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Friday, May 2
 
Hudson doesn't take chances with latest unruly fan

Associated Press

TORONTO -- Toronto second baseman Orlando Hudson shoved a fan after the spectator ran onto the field in the ninth inning Friday night.

With two outs in the ninth inning of Toronto's 3-1 win over Anaheim, the fan came out of seats in the right-field corner and jogged toward second base, pointing at the bag.

Hudson got into a football stance and shoved the fan, who was a male. Three security guards then tackled the fan and escorted him off the field.

"I thought he was going after my boy, so I had to protect my player,'' said Hudson, who thought the fan was pointing at shortstop Chris Woodward. "I can't let that happen. He could have had a weapon.''

Mario Coutinho, the director of stadium operations, said the fan received a notice to appear in court to face a trespassing charge.

"He's also not permitted back. He's banned from SkyDome,'' Coutinho said.

Police Constable Doug Carroll said the fan can pay a $49 dollar fine or fight it in court.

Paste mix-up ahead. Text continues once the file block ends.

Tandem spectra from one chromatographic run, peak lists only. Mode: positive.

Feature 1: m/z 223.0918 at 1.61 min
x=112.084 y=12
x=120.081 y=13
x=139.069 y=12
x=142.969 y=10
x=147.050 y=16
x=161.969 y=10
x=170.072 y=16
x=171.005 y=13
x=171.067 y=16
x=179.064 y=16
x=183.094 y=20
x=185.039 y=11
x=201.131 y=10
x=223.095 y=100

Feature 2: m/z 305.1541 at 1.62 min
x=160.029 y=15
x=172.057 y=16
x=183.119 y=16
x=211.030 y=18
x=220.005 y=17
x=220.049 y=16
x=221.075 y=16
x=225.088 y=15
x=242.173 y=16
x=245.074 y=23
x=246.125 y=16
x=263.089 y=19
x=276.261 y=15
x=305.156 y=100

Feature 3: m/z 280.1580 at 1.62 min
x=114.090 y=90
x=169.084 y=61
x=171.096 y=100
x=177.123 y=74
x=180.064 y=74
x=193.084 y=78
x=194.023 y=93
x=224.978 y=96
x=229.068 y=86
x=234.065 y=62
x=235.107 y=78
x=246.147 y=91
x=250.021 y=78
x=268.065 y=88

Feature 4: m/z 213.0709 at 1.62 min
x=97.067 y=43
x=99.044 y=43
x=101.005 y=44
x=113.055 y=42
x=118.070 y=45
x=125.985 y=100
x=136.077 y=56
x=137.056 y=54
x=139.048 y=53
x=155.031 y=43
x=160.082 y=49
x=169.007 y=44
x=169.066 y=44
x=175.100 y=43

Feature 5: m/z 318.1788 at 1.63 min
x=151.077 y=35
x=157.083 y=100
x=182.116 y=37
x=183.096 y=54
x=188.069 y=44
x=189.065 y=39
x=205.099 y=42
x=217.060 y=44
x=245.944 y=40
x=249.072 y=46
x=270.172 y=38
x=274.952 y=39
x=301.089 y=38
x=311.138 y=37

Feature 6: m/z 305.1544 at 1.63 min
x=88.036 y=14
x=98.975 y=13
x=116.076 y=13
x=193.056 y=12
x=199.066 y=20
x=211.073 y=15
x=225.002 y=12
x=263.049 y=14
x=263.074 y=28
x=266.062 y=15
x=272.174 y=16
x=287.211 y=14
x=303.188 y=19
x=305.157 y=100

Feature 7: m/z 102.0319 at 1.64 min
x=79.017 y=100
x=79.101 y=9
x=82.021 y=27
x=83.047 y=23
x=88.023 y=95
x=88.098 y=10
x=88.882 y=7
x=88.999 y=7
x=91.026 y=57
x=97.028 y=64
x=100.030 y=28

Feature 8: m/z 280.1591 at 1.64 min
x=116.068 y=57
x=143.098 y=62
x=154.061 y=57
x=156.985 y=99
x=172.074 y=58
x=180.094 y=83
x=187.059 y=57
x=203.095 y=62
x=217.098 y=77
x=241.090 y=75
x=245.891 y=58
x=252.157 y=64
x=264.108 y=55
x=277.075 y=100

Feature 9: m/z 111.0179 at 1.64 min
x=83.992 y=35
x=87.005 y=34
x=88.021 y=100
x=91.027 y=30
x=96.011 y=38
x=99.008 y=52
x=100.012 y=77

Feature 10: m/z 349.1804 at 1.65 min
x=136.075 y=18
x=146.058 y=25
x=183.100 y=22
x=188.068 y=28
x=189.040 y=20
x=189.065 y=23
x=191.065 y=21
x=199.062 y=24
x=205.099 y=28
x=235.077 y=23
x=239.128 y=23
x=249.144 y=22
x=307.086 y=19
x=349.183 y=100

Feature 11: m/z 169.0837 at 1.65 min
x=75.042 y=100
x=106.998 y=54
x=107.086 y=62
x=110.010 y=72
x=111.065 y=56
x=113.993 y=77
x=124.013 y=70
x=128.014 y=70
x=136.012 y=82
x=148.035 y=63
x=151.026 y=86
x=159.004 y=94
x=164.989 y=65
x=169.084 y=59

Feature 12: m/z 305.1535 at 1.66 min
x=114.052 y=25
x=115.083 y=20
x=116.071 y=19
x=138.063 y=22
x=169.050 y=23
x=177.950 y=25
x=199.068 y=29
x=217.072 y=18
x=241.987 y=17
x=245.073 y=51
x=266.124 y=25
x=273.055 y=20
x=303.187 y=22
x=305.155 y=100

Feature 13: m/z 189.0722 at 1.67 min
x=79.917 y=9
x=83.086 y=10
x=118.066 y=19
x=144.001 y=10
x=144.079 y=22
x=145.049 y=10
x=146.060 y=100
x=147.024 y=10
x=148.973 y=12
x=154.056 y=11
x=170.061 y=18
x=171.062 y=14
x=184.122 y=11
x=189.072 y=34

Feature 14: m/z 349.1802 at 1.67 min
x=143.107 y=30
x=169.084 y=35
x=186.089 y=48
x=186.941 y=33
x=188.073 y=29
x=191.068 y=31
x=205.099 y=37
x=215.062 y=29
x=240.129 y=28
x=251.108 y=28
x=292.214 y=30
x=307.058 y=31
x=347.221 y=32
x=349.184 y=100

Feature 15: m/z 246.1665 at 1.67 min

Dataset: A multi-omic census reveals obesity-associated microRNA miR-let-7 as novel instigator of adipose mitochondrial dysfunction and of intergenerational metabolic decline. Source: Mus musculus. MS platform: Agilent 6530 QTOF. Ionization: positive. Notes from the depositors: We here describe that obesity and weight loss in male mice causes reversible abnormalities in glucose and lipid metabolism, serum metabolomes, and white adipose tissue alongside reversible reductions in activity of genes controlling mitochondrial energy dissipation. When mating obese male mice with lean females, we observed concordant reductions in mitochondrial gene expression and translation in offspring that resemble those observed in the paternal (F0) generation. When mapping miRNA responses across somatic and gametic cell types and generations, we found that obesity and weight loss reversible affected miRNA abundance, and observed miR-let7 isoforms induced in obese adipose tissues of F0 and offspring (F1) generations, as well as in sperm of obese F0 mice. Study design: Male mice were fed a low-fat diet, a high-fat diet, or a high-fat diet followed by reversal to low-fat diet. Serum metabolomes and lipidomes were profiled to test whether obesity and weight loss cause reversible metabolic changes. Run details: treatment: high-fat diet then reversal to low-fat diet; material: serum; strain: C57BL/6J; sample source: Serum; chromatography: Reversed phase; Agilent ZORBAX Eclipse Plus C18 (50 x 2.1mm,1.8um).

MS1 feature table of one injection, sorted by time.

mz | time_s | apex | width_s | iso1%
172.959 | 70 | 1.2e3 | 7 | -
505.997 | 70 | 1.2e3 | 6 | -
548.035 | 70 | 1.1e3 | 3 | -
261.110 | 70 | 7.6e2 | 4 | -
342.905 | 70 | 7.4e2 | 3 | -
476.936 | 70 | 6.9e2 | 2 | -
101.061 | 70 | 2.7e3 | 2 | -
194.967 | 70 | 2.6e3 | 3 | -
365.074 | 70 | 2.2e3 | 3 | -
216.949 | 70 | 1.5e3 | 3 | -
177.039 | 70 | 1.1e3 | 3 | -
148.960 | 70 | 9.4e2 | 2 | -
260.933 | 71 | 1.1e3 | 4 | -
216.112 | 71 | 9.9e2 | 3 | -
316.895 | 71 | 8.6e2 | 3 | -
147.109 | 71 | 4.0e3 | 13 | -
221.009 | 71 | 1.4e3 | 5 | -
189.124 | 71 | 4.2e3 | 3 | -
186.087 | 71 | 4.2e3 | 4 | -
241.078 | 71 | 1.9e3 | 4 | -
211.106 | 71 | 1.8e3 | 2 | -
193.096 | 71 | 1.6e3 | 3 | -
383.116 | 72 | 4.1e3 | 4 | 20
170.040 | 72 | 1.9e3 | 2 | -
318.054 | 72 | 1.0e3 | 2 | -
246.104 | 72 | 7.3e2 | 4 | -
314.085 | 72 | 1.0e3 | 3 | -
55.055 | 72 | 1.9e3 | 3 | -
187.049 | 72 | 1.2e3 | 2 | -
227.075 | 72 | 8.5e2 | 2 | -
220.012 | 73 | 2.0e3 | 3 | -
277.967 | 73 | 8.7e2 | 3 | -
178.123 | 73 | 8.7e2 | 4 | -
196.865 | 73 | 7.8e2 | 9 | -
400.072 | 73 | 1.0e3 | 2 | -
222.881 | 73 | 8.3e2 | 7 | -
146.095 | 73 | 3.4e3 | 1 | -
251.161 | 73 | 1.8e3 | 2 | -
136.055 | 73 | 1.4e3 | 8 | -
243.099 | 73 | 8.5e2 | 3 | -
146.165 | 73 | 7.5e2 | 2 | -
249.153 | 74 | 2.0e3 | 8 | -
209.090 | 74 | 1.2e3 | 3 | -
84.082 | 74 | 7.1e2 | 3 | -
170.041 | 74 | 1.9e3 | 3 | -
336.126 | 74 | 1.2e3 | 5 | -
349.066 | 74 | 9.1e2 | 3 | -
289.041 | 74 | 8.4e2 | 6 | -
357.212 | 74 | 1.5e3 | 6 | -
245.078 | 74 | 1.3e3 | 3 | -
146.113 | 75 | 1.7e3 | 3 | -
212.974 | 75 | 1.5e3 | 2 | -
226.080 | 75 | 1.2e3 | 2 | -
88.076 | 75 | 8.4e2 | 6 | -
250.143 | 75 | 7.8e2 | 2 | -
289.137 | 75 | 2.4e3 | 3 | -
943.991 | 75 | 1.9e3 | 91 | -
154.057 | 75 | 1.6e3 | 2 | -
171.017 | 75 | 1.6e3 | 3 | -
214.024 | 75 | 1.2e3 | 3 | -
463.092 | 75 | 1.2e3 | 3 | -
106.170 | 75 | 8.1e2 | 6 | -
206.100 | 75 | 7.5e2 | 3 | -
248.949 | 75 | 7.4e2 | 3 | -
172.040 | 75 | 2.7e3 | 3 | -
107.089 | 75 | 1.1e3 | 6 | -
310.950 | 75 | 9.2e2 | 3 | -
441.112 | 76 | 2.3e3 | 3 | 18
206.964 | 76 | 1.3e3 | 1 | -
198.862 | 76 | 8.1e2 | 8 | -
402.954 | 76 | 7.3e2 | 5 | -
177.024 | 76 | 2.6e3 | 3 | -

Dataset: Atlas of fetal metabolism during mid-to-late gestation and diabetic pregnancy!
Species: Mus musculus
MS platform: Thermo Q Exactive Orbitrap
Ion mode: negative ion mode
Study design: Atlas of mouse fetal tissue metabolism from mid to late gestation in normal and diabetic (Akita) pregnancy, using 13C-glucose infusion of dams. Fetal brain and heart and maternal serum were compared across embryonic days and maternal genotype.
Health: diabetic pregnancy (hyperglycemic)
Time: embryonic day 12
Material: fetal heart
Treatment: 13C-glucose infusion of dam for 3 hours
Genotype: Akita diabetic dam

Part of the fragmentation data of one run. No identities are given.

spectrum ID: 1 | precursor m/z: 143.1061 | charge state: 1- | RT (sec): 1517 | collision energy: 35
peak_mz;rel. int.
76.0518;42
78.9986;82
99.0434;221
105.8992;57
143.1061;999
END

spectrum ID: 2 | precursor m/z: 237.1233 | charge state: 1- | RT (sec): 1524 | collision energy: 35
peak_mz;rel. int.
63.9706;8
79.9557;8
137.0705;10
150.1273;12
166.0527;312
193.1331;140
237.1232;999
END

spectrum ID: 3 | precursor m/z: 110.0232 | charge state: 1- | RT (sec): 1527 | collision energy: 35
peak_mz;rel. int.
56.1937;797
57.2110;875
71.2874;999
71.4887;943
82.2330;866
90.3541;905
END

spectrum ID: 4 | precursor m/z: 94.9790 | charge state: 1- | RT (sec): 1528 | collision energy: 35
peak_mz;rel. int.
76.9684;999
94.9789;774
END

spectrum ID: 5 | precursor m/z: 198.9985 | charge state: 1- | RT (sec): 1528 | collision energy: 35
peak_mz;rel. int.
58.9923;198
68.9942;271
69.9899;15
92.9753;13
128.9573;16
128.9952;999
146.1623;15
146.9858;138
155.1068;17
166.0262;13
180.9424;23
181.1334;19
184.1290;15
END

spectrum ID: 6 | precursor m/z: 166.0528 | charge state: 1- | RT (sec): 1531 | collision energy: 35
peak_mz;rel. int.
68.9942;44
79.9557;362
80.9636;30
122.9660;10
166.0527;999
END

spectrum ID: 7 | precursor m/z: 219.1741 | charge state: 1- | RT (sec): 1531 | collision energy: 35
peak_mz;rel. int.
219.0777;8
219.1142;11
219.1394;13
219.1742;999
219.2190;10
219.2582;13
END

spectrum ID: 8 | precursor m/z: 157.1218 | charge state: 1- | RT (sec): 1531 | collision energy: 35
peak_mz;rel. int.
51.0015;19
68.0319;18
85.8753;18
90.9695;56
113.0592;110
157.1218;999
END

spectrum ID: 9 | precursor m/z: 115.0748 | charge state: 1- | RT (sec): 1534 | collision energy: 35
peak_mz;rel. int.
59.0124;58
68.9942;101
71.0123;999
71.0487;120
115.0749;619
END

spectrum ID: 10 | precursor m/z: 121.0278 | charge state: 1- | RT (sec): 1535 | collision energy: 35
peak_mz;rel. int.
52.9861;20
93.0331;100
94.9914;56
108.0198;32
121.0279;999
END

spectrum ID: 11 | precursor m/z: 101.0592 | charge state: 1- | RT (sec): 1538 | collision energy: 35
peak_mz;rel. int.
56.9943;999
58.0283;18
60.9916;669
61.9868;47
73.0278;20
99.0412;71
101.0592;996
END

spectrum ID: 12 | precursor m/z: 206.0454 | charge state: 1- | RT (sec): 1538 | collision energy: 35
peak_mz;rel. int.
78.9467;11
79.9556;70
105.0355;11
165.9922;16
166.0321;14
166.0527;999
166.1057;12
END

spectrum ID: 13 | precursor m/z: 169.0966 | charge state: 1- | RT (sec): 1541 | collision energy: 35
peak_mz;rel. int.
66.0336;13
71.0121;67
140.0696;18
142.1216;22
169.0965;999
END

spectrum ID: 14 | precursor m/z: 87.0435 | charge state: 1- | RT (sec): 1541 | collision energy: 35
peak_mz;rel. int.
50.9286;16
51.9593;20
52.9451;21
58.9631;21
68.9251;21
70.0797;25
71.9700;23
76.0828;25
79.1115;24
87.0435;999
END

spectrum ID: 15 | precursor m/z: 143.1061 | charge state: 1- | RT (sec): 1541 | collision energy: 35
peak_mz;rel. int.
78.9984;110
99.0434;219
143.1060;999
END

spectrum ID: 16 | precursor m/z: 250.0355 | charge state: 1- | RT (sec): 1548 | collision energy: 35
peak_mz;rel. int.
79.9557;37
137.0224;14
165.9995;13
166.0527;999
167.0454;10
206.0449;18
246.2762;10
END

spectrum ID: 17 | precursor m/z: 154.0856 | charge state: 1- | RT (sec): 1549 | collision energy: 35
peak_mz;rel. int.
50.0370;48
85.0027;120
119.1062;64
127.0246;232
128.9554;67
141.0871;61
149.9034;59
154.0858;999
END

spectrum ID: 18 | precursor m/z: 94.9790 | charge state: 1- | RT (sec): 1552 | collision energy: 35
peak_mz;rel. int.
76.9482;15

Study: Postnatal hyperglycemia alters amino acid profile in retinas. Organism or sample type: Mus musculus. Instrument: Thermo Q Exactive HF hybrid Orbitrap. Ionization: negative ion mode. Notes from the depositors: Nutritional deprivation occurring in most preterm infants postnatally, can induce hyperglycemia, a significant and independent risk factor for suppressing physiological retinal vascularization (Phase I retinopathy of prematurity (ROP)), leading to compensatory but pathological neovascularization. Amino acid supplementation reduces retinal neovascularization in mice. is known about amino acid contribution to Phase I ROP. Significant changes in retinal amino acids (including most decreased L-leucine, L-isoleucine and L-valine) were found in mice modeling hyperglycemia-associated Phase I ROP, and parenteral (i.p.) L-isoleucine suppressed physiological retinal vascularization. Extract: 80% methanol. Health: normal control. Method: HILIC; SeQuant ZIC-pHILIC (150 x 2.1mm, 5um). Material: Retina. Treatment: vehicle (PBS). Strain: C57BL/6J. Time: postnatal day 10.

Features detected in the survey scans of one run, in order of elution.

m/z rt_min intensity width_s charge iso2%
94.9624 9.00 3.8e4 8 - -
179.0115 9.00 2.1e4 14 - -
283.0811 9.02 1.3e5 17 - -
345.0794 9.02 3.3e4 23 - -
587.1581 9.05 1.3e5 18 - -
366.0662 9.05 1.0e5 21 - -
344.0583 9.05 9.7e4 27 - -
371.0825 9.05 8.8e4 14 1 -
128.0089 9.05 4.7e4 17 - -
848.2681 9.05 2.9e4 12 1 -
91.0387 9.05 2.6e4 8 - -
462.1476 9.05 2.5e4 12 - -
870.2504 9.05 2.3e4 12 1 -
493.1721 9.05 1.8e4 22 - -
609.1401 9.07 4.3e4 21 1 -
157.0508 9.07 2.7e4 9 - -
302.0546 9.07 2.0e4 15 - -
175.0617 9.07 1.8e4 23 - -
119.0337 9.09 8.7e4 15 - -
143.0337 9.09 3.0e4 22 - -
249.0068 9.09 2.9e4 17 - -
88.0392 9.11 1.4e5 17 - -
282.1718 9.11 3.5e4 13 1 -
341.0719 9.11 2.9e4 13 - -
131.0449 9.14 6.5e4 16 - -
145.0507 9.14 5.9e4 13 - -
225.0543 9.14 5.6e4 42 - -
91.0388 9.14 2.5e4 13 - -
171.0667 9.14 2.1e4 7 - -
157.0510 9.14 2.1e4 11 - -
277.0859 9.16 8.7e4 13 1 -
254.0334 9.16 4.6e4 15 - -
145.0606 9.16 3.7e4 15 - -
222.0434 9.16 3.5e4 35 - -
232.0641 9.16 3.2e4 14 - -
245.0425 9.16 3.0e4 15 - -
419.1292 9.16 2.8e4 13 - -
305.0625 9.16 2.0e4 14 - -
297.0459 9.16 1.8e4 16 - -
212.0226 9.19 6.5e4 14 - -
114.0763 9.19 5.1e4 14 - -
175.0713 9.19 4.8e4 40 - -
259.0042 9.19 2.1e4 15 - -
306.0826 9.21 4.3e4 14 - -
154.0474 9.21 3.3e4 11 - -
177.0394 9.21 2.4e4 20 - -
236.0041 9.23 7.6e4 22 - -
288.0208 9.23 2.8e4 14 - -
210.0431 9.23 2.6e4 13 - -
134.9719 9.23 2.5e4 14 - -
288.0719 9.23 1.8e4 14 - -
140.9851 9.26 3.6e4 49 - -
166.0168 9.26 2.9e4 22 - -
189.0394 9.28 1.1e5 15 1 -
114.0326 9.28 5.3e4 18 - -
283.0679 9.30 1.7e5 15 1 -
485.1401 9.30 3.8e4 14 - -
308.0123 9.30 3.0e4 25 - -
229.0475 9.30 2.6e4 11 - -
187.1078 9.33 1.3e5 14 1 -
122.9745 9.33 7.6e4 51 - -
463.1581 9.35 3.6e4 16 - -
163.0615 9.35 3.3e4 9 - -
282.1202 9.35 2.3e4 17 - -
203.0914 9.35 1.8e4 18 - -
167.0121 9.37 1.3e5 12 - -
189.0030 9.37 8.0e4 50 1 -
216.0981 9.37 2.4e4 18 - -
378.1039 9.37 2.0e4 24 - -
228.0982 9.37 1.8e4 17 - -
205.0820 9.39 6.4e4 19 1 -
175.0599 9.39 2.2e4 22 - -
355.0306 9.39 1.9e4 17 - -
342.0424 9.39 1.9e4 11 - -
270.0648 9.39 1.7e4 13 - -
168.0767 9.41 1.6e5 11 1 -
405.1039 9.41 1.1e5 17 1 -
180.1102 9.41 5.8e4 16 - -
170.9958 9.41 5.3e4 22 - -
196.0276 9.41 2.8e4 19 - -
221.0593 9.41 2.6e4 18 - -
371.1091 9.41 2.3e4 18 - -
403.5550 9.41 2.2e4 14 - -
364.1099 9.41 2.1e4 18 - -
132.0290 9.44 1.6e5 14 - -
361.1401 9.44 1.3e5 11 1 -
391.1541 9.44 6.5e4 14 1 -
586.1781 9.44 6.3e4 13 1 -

Carroll said they wouldn't release name of the fan because they don't want others running onto the field to seek publicity.

On April 15, a fan ran onto the field and grabbed umpire Laz Diaz during a game between the Chicago White Sox and the Kansas City Royals at U.S. Cellular Field in Chicago. That prompted major league baseball officials to announce they would spare no expense in attempting to curtail the problem.

Last season, a father and son ran onto the field -- also at a White Sox game -- and attacked Royals first base coach Tom Gamboa.

Toronto starter Cory Lidle said he finds the rash of incidents "kind of scary.''

"It's disturbing when they first come out on the field because you don't know what they're capable of doing,'' Lidle said. "You don't know what he has in his pockets.''

Toronto first baseman Carlos Delgado said it's hard to stop fans from jumping onto the field.

"How many ushers can you get? It's a tough situation,'' Delgado said. "Hopefully, it won't happen again. I don't know how you prevent it. Maybe more security people, maybe sell less alcohol, but if they are going to jump they are going to jump.''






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